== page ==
This being the Ultimate universe Venom doesn’t have the web shooting ability that normally comes from being Venom, but he does have the ability to use the tendrils of his suit to pull himself forward in a way similar to Spidey’s web-zip. He can, as I mentioned, also super jump. I’m talking leap tall buildings in a single bound type super jump. In fact I found the super-jumping to be much easier when in a rush than the tendrils actually.

I was actually disappointed in the gameplay. Firstly, the game is short. I finished the story element of the game in just over 8 hours. And I never race through games. Speaking of races, wow. I think the majority of this game could be described with one word. Chase. Everything you do involves a chase of some kind. Either it’s Spidey chasing down Venom or Venom chasing down Beetle etc, its nothing but one long chase. In fact it gets even worse, as there are times when it’s not just a chase it’s also an obstacle course. If you don’t have precise control of your web swinging and or jumping you will be doing these portions of the game more than a few times because thats what I wound up having to do, memorizing where various obstacles are and figuring out the best way around them in the shortest amount of time.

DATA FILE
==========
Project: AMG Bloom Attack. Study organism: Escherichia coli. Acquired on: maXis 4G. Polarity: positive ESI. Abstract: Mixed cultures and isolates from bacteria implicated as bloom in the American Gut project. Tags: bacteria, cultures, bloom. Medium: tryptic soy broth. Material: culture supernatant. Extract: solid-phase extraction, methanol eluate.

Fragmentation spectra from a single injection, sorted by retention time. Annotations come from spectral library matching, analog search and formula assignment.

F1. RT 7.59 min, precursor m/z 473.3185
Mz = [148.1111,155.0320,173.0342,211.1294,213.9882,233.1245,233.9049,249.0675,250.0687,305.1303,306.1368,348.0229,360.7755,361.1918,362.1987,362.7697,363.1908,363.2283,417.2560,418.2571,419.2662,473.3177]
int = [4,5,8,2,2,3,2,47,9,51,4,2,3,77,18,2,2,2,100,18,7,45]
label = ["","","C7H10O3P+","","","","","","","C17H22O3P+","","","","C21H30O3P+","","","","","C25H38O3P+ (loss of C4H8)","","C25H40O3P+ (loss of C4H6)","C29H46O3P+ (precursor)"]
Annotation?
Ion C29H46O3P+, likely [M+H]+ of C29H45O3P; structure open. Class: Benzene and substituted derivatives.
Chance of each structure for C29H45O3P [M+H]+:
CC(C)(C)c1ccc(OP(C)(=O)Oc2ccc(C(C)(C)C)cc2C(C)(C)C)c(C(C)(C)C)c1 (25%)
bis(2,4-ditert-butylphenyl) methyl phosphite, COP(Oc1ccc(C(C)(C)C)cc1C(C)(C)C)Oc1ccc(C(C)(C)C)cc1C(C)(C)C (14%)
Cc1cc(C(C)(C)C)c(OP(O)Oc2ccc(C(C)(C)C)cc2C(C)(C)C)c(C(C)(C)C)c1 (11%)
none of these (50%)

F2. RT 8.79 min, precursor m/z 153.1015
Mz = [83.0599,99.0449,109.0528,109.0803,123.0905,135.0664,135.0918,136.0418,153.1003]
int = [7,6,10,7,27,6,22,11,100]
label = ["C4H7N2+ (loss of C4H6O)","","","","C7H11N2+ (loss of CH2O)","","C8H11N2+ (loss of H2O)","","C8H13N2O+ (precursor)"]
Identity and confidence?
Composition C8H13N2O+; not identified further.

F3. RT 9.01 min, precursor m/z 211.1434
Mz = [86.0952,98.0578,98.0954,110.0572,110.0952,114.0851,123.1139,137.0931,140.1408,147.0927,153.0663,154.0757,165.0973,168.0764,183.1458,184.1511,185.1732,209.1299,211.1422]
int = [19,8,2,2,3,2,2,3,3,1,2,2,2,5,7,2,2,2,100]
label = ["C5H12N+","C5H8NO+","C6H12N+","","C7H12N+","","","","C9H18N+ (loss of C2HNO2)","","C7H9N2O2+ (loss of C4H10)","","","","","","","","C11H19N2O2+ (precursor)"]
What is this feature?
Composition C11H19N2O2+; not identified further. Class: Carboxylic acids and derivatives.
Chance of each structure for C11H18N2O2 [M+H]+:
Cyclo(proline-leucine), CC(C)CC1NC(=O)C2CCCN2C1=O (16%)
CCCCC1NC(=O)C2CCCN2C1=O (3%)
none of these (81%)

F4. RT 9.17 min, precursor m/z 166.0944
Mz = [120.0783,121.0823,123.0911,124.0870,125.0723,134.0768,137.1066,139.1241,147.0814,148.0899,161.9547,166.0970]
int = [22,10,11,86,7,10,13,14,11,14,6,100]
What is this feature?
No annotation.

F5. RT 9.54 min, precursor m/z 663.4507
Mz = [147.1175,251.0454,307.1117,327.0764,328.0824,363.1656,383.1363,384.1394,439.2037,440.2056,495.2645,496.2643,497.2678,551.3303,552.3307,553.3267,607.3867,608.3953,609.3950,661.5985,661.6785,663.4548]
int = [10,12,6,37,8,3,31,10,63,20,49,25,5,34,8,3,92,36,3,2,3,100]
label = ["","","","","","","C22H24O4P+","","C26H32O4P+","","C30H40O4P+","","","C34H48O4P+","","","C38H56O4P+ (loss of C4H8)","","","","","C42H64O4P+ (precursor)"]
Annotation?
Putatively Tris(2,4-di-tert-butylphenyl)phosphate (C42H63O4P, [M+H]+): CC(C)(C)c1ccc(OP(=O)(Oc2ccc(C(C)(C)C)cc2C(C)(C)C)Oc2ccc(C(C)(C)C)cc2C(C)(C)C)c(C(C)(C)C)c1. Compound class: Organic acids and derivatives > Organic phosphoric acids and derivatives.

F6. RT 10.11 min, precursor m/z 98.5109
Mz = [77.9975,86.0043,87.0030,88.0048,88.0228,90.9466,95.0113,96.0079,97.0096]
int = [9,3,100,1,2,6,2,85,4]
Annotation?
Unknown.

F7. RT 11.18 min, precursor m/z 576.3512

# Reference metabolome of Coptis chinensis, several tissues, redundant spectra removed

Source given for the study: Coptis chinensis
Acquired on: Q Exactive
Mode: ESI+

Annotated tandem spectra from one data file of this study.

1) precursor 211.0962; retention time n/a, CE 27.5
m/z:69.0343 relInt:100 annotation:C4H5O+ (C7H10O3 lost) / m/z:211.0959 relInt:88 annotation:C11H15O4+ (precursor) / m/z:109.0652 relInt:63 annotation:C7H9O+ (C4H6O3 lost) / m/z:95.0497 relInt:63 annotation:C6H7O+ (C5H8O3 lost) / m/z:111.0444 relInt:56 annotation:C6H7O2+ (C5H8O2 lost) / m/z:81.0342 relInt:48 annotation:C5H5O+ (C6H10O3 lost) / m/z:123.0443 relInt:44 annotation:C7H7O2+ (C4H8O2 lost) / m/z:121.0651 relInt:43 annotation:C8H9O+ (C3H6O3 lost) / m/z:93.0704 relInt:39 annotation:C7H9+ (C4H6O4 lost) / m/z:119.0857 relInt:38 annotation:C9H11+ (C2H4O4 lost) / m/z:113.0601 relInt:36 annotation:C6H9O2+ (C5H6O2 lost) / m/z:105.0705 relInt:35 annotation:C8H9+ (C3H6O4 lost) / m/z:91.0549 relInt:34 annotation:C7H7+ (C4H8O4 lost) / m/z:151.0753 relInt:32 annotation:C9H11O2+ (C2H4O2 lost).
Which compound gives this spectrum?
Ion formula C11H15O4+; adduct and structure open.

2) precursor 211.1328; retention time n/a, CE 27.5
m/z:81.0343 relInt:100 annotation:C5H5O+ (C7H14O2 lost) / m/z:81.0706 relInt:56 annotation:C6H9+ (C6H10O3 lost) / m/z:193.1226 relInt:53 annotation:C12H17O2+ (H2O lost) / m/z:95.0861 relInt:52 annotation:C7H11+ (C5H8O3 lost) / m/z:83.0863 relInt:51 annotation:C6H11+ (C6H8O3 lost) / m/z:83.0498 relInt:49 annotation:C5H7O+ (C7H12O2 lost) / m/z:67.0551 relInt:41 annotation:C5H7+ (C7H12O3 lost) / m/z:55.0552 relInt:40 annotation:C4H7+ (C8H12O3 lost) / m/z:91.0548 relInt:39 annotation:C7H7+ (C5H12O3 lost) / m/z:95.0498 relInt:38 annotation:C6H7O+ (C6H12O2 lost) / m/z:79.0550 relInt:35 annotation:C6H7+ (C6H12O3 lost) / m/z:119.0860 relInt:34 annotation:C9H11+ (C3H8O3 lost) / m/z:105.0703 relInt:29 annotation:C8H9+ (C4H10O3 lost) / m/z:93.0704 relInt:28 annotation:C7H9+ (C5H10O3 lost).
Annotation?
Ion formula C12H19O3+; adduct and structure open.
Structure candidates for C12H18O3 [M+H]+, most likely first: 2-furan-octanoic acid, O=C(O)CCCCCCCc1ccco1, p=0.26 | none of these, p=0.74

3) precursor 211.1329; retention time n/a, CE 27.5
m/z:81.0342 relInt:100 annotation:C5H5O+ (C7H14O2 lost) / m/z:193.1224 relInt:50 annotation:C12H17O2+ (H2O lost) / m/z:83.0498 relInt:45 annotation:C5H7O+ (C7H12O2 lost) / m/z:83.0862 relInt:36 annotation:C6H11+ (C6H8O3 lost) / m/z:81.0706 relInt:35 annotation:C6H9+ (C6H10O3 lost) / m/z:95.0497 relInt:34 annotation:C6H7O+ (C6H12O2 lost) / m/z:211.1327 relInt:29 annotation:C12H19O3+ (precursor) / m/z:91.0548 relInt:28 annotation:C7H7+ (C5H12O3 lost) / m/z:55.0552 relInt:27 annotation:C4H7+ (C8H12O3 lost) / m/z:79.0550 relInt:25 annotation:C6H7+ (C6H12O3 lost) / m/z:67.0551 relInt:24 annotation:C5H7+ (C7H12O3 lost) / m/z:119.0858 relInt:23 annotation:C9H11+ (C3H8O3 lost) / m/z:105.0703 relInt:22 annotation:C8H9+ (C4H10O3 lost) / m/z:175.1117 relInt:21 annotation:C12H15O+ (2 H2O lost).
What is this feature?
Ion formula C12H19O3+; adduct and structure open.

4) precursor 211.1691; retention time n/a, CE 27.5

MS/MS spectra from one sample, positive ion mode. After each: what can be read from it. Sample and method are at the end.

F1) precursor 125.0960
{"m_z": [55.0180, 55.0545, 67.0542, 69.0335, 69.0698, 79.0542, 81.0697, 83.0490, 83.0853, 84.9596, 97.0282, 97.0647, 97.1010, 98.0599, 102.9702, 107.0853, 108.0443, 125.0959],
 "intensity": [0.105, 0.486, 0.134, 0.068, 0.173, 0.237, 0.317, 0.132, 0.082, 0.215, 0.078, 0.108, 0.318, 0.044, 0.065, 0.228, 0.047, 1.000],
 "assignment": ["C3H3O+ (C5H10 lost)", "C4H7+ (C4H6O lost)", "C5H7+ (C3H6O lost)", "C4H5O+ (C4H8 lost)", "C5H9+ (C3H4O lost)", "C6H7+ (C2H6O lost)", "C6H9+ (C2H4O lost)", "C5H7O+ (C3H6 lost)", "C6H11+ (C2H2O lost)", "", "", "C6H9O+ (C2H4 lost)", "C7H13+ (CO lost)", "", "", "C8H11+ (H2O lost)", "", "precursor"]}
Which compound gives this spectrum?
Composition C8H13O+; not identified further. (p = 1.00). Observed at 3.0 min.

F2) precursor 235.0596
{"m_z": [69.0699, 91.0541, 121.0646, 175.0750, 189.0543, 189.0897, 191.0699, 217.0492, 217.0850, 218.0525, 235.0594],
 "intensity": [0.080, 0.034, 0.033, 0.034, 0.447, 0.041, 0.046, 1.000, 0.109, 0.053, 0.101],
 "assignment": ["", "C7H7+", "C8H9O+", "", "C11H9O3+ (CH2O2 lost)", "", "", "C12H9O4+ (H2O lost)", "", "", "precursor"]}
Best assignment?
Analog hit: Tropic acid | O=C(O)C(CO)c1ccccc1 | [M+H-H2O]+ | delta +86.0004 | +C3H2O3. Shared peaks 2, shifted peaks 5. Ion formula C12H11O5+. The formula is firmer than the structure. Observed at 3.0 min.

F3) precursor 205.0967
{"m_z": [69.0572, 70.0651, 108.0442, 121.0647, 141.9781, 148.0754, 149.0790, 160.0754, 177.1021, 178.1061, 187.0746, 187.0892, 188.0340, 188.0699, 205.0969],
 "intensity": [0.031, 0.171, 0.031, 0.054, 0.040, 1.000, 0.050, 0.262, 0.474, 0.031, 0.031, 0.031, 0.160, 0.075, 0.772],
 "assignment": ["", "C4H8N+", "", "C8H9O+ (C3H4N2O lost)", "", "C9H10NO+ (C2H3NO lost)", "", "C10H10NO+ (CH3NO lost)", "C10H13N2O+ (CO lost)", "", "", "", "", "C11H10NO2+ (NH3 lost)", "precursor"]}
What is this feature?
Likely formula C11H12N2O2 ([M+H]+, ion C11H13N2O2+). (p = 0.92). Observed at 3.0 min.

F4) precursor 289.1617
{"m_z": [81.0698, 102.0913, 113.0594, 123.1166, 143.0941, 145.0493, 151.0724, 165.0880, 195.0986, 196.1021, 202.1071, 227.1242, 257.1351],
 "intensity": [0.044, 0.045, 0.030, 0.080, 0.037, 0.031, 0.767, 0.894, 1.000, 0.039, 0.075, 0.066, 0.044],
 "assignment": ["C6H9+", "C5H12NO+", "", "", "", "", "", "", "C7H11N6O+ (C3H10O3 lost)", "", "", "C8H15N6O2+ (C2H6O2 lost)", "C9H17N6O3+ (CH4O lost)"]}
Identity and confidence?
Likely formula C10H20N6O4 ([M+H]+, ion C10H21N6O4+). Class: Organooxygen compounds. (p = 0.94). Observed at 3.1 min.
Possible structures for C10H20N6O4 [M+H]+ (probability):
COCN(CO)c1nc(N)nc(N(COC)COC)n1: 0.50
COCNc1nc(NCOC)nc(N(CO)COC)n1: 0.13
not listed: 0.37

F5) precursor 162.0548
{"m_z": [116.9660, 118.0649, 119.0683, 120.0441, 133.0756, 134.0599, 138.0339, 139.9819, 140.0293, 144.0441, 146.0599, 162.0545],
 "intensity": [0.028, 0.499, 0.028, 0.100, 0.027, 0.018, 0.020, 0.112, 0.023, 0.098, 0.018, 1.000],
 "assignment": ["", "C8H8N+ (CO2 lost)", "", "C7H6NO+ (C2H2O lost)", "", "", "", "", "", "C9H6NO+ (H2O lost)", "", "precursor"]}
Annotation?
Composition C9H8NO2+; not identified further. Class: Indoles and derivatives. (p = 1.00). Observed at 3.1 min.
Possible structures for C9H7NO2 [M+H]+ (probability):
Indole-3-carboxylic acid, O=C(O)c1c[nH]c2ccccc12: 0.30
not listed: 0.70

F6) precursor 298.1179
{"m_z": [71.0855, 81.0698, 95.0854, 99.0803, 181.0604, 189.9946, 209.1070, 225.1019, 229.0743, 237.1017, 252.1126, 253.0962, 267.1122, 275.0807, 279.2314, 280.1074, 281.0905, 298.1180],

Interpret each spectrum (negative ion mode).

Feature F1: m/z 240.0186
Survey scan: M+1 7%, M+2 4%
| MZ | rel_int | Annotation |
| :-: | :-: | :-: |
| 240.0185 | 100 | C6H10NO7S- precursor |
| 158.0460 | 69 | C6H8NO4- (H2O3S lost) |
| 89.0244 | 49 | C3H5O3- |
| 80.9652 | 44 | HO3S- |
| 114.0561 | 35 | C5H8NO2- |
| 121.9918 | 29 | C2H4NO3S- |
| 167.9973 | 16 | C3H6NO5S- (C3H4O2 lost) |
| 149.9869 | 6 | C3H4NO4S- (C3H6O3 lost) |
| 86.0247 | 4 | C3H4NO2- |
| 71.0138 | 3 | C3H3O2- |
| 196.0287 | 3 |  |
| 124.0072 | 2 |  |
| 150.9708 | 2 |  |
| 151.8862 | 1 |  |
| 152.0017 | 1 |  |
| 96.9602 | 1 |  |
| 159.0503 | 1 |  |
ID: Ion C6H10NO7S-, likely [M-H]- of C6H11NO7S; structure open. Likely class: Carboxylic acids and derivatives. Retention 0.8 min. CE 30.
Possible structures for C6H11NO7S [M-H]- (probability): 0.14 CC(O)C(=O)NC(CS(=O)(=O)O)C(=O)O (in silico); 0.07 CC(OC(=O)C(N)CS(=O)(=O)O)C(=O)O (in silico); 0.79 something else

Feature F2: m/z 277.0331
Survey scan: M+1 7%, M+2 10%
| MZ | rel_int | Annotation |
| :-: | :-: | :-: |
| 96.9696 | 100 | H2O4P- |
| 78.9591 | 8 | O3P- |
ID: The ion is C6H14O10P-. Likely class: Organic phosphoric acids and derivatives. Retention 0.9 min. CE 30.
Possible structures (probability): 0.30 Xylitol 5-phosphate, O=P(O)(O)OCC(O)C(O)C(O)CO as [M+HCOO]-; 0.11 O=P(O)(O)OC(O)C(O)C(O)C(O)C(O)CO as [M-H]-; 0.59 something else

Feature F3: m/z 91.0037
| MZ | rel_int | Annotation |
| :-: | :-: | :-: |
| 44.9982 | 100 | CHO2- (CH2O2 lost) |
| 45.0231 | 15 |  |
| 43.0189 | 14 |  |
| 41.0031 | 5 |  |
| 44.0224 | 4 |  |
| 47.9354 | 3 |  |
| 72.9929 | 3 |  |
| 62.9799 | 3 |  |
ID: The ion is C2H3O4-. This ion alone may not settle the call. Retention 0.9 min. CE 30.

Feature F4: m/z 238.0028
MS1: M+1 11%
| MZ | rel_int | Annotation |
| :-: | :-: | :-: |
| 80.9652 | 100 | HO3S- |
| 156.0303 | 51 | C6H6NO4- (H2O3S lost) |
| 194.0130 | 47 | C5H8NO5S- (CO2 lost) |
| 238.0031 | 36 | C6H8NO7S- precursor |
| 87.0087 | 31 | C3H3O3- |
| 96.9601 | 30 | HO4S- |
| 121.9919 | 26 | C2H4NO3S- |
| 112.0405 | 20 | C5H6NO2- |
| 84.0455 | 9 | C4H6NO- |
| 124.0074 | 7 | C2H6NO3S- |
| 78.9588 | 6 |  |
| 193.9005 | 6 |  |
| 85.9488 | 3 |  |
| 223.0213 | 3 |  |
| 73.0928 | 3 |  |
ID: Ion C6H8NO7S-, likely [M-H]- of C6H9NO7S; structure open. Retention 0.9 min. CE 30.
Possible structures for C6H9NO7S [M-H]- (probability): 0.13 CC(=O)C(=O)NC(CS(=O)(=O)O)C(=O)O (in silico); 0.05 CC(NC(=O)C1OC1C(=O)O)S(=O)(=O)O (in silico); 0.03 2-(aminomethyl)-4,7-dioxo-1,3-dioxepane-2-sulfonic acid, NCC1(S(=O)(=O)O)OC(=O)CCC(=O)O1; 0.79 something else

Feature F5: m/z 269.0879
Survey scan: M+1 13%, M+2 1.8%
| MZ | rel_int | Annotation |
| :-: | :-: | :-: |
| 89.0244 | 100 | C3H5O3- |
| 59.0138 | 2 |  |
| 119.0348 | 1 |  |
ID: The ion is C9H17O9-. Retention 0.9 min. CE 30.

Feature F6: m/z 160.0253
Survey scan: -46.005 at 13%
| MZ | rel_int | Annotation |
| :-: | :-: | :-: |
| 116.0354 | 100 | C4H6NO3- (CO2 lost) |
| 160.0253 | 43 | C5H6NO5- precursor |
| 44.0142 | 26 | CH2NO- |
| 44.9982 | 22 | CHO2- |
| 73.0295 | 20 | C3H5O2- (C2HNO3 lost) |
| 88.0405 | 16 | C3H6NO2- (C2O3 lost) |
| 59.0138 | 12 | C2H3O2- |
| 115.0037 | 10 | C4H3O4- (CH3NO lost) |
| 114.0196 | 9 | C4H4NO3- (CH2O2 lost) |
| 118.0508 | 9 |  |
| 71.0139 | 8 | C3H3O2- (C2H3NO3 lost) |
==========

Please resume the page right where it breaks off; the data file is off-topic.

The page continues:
Web-swinging around New York was the best thing about Spider-Man 2, no doubt about it. That’s not really the case anymore in Ultimate. While you do get some of the feeling that was found in the last game, the feeling of absolute control, that if you smack into a building it’s your own fault and not the games, has been taken away. Even the way you move has been altered a bit. You could charge up your jump in the last game. Not any longer.